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Discussion Starter · #1 ·
I am in the mids of designing my new waterfront cottage with ten feet high basement. I will plan to have radiant tube heating throughout all the floors. I am planning to use a big part of the basement with a ceiling mount Barco BG808S crt projector. I only plan to use the new cottage for the three seasons and not heat it in the winter. I was wondering if the liquid cooled tubes or the freeing on the projector could cause permanent damage in the spring when I need to use it?. Is there a way to winterize a crt projector ? all thoughts are welcome


Thanks


Wayne:confused:
 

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If the HT is in the basement than the ground temps of the area will come into play. Simply set the thermostate to 50 degrees F. This should set off any dangers of freezing. The ground temperatures of all but the most artic climates are 55-60 degrees throughout the year, and thus assure low energy expedutures. Consult your local T.V. Weather Man for details. Most are happy to return calls or Emails....


Sean
 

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Discussion Starter · #3 ·
FYI,


The Cottage is two hours north of TO. It gets down to -25 degree C with up to four feet of snow. it will cost too much to heat the place for three months and not being there. plus the propane tank would be run empty way before spring comes. It would be cheaper to take the unit down every year !


Wayne
 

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You may have just answered your own question!


For what it is worth, the liquid in the tubes is glycol based, and should aproach the same properties as the anitfreeze in your car. Call Barco and ask them if they've ever had damage occur due to low temperatures.


Car anitfreeze is Ethelene glycol...


Heat transfer fluid is either that or Propolene glycol, depending on the projector, but 25below seems a bit harsh...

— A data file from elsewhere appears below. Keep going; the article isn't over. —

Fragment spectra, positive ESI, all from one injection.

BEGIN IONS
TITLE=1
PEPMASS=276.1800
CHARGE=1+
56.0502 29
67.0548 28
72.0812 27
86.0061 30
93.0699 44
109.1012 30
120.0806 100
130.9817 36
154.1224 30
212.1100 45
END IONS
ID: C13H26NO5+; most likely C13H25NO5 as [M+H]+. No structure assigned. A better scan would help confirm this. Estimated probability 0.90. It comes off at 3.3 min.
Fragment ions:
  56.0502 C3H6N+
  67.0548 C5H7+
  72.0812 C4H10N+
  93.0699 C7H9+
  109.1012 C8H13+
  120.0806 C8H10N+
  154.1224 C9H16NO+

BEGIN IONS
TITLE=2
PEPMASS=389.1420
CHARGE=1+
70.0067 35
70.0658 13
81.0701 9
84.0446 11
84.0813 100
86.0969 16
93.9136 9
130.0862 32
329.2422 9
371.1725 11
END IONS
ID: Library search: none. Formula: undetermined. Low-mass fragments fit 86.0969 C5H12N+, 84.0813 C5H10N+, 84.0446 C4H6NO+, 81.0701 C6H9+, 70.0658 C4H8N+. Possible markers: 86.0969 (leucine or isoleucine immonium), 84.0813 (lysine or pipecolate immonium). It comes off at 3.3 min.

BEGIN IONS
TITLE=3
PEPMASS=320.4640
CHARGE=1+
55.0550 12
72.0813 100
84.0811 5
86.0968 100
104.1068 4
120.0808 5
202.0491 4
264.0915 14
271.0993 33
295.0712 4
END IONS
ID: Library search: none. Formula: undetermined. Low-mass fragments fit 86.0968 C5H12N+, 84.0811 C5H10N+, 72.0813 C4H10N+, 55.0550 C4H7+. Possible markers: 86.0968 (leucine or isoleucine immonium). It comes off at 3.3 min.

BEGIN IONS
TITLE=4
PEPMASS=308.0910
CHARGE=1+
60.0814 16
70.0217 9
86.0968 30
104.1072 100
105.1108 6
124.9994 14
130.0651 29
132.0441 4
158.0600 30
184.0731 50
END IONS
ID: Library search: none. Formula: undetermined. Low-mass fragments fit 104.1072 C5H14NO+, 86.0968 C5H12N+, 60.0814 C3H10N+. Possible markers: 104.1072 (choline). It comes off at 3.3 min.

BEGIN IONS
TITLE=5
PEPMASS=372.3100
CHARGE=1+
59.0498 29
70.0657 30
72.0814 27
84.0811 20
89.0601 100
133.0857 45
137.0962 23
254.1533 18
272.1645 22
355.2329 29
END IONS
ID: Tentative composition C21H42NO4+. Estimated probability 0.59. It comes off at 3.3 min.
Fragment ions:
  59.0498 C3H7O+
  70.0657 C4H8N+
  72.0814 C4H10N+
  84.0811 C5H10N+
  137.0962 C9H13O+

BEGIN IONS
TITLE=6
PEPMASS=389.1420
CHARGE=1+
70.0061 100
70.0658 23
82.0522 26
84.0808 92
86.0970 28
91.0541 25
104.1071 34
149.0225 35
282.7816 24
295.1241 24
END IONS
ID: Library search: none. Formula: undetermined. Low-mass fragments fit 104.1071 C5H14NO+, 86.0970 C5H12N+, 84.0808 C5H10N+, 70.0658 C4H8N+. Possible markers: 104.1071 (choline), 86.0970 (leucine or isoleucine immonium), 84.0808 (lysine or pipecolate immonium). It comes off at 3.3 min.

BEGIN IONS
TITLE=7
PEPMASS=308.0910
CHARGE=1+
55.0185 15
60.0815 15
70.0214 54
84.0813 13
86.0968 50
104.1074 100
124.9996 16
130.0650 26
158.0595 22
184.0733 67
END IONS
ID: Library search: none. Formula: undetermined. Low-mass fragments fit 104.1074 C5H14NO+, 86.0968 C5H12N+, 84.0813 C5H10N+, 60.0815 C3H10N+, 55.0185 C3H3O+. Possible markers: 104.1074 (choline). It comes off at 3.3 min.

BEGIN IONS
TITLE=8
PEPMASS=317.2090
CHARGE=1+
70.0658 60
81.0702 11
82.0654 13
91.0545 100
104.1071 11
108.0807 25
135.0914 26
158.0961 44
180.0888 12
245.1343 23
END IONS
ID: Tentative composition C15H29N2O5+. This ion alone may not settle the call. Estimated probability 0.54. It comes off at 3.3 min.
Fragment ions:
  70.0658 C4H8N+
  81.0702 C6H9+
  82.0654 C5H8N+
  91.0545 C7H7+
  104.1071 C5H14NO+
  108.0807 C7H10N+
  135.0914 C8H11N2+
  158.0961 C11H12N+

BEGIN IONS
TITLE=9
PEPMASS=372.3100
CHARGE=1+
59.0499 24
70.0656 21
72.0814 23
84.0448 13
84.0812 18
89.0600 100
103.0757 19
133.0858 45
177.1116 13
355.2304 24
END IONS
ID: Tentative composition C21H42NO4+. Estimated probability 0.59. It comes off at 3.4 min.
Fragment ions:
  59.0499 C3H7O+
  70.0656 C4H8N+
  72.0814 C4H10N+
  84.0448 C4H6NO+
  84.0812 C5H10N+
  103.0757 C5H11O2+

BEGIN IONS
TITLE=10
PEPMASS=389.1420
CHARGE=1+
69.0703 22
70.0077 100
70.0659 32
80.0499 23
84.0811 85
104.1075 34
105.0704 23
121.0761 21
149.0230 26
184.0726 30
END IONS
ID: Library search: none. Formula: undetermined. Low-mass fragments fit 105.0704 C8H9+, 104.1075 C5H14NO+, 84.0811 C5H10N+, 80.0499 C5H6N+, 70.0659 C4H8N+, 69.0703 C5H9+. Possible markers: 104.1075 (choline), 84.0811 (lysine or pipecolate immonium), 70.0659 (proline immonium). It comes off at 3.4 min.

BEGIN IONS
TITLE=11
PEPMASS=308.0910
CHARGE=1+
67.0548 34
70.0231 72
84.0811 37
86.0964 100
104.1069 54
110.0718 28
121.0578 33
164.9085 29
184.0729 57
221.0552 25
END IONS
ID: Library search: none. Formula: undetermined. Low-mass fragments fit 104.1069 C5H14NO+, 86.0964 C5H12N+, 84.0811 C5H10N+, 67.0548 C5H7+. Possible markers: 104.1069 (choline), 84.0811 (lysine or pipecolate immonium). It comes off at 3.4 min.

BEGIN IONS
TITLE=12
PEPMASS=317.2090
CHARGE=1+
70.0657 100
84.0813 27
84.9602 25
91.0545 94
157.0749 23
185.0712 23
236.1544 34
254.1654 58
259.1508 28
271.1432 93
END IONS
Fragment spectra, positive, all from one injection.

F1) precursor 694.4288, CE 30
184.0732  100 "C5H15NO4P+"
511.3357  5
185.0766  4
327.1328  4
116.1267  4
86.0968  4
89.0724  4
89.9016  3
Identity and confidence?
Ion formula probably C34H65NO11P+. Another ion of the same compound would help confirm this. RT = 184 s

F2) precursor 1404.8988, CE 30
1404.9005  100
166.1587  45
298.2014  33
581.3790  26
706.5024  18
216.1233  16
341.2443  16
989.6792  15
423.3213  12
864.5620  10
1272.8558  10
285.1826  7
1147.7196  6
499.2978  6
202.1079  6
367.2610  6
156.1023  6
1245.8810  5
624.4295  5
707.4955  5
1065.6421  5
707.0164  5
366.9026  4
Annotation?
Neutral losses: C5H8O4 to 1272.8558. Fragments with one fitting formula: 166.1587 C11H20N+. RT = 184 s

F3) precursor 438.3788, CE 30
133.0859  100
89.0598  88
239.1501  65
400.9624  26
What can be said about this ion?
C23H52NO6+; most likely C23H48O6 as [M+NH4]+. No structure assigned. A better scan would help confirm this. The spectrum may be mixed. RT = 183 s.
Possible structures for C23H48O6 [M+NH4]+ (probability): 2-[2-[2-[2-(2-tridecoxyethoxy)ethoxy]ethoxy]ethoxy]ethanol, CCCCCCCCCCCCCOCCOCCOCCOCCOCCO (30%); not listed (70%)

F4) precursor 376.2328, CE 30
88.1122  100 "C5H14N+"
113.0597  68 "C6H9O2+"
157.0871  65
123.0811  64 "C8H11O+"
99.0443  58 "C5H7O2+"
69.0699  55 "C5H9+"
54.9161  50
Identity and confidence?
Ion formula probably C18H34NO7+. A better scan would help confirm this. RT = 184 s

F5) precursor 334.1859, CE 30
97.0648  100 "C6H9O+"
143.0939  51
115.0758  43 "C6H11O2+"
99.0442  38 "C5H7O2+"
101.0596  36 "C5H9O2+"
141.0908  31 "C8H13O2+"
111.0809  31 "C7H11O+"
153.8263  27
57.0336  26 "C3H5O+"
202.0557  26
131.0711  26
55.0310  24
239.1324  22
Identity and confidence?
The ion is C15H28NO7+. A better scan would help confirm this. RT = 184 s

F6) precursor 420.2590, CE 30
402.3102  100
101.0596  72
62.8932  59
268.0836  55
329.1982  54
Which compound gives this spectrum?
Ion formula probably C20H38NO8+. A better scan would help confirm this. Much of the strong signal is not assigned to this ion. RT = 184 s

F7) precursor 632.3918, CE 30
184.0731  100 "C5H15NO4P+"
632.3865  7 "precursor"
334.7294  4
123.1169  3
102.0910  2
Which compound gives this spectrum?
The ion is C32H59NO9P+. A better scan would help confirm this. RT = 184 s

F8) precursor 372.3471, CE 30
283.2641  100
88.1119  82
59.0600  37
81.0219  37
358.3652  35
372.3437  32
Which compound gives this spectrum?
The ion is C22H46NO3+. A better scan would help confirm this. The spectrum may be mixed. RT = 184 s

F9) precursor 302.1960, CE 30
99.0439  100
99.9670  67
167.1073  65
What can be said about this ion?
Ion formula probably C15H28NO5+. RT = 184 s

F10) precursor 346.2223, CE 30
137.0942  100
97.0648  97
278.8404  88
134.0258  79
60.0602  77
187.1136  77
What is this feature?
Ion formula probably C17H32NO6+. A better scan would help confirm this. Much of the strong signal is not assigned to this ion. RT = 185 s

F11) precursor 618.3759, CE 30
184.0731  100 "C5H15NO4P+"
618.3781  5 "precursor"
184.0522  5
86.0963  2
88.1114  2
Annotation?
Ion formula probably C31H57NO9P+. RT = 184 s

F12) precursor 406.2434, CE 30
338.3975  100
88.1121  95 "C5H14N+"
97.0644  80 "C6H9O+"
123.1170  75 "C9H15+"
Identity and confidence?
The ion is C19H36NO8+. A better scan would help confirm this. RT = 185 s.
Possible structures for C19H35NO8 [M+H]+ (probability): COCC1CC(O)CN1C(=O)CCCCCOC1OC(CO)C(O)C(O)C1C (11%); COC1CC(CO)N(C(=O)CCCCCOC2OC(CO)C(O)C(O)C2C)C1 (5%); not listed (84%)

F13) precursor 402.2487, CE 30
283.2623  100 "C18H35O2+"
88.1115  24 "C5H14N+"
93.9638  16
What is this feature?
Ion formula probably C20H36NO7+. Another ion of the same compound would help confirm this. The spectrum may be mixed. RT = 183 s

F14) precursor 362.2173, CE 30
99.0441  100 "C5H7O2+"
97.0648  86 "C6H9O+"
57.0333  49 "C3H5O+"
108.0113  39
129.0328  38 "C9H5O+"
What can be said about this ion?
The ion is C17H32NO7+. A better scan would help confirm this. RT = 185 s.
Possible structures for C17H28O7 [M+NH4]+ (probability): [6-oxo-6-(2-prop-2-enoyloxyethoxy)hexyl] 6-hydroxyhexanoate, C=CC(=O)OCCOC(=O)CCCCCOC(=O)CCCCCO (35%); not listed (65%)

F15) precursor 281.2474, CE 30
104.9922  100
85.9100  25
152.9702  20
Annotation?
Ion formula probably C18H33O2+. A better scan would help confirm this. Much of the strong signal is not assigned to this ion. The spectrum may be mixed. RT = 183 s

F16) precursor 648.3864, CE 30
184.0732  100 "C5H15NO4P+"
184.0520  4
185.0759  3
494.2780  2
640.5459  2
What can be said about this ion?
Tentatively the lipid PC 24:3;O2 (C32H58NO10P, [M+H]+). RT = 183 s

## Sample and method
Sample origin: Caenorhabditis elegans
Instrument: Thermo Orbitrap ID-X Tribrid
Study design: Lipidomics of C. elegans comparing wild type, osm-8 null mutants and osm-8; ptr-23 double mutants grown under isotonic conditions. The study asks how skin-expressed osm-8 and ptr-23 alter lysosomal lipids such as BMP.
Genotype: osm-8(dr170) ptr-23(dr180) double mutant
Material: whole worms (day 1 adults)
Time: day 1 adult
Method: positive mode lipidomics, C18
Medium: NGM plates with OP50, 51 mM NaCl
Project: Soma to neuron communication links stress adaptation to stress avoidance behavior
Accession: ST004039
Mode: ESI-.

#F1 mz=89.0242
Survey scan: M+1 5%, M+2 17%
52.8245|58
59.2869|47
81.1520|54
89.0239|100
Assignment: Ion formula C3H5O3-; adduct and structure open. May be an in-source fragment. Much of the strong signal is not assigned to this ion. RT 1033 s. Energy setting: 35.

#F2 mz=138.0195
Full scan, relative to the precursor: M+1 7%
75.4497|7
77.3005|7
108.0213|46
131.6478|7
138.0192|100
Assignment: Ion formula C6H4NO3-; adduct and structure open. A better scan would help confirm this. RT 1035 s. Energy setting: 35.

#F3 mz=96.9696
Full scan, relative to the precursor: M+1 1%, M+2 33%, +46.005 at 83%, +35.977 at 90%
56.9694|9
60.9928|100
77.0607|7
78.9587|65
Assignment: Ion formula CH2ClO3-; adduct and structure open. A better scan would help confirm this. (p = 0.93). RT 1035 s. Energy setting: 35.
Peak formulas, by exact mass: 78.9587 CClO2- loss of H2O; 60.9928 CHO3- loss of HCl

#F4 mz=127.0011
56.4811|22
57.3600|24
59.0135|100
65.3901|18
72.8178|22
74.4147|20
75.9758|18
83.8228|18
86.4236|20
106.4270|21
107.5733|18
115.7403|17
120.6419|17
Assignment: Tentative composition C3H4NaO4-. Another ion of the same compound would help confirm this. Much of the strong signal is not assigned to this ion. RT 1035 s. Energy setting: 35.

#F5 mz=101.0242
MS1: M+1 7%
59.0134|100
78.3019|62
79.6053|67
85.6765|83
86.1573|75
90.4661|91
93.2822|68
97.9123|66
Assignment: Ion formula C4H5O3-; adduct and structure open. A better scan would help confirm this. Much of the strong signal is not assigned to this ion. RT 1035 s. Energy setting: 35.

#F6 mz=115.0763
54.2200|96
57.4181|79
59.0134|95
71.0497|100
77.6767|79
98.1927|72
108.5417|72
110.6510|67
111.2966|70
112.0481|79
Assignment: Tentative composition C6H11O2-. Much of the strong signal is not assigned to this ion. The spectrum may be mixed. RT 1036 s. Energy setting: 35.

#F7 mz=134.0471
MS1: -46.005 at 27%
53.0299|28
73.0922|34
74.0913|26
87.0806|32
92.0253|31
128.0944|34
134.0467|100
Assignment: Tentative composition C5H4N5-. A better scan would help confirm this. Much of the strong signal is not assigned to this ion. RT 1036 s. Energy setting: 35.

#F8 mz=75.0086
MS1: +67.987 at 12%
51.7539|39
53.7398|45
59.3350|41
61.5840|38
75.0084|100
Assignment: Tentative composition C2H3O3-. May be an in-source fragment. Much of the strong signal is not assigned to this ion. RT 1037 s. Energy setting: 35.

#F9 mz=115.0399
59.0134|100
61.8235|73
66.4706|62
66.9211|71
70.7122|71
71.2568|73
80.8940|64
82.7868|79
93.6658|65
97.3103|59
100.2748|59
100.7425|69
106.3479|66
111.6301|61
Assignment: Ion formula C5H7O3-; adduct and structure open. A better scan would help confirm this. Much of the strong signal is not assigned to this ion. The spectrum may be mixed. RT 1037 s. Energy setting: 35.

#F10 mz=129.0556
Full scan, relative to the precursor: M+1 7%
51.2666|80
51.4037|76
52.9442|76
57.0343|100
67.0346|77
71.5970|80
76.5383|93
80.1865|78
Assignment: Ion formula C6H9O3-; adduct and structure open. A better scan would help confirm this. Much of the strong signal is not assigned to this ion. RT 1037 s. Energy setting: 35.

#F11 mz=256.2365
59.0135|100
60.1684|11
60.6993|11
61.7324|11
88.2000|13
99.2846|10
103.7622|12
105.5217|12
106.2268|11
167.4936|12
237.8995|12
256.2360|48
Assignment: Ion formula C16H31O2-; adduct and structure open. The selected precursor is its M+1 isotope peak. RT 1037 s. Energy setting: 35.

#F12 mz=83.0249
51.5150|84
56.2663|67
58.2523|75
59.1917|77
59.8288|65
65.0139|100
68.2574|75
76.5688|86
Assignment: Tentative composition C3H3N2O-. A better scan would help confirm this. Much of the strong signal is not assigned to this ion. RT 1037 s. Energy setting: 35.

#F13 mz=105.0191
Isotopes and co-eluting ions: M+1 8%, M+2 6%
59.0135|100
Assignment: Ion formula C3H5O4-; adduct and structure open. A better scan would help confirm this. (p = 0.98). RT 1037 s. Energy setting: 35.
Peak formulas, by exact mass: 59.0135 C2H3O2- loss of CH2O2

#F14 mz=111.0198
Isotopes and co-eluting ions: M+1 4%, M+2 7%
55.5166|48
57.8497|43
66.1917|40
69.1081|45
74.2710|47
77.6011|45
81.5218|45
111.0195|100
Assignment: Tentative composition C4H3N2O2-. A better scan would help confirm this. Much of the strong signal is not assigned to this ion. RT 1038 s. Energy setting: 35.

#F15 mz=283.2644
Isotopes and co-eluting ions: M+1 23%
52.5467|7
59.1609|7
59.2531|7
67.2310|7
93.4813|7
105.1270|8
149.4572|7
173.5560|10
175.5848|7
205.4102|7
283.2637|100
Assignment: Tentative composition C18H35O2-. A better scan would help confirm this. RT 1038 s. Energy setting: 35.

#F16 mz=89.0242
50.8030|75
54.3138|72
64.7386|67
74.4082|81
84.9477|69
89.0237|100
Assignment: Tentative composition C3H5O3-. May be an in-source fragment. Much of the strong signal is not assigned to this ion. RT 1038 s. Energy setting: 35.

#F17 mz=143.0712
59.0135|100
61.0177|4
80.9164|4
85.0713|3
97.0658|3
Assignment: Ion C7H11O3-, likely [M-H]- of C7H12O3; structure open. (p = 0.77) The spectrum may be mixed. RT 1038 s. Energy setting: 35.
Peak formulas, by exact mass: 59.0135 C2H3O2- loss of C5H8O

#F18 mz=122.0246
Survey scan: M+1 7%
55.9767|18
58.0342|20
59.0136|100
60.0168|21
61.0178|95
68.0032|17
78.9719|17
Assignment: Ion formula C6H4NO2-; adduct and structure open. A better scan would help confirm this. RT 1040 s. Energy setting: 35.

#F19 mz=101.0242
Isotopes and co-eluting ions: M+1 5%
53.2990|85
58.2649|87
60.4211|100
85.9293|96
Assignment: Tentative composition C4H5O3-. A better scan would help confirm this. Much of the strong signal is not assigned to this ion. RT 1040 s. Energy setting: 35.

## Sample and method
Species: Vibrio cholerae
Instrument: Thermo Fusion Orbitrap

Sean
 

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I suppose you could build a really well insulated hush-box and then seal the vents when you go away for winter. Inside the hush-box you could install an electric heating element like a "Damp-chaser" used for pianos. Damp-chasers are typically controlled by a humidistat, you could simply use a thermostat instead and set it just above freezing. A well insulated hush-box that you seal for the winter would not require a lot of energy to keep at such a low temperature.


p.s. I know that "Damp-chasers" are UL approved etc. but I would check with local codes and make sure the fire insurance is up to date.;)


Richard
 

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I don't see why it would not work. Let the projector warm up to temperature for a good 72 hours before firing it up when you get back to it in the spring.


Buy a cheap projector for a test run. Let us know if it blows up, so others don't do the same thing. (Hey, someone has to be a guinea pig...;-)


Curt
 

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Quote:
Originally posted by jeep lover 2
You may have just answered your own question!


For what it is worth, the liquid in the tubes is glycol based, and should aproach the same properties as the anitfreeze in your car. Call Barco and ask them if they've ever had damage occur due to low temperatures.


Car anitfreeze is Ethelene glycol...


Heat transfer fluid is either that or Propolene glycol, depending on the projector, but 25below seems a bit harsh...
While the liquid in the tubes may be able to withstand the low temperatures, I'm not sure such huge swings in temperature (there's a 40-60C difference between summer & winter up here!) are a good thing to be happening every year to the glycol... you wouldn't want to have to replace the fluid every year or two the way do you in your car.


The small heater solution (Damp-Chaser) is an interesting one - it would take very little heat to keep this thing at a reasonable temperature. You could build a temporary box enclosure if you didn't want to go with a complete hushbox solution and use something simple like a 40W light bulb may be more then enough to keep the small area above freezing. You may want to use a couple of 20W's in case one burns out or something.


Stop by a hardware store and see what they have for stopping pipes freezing in cottages for us that live up in the great white north. I was in Canadian Tire the other day and they had these special (very slightly) heated wires that you wrap around pipes - the whole thing plugs into an outlet. Many had thermostats and weren't very expensive at all. They're meant to be installed in walls and floors so they're probably very safe. You'll just have to make sure that you don't lose power at the cottage though.


Kal
 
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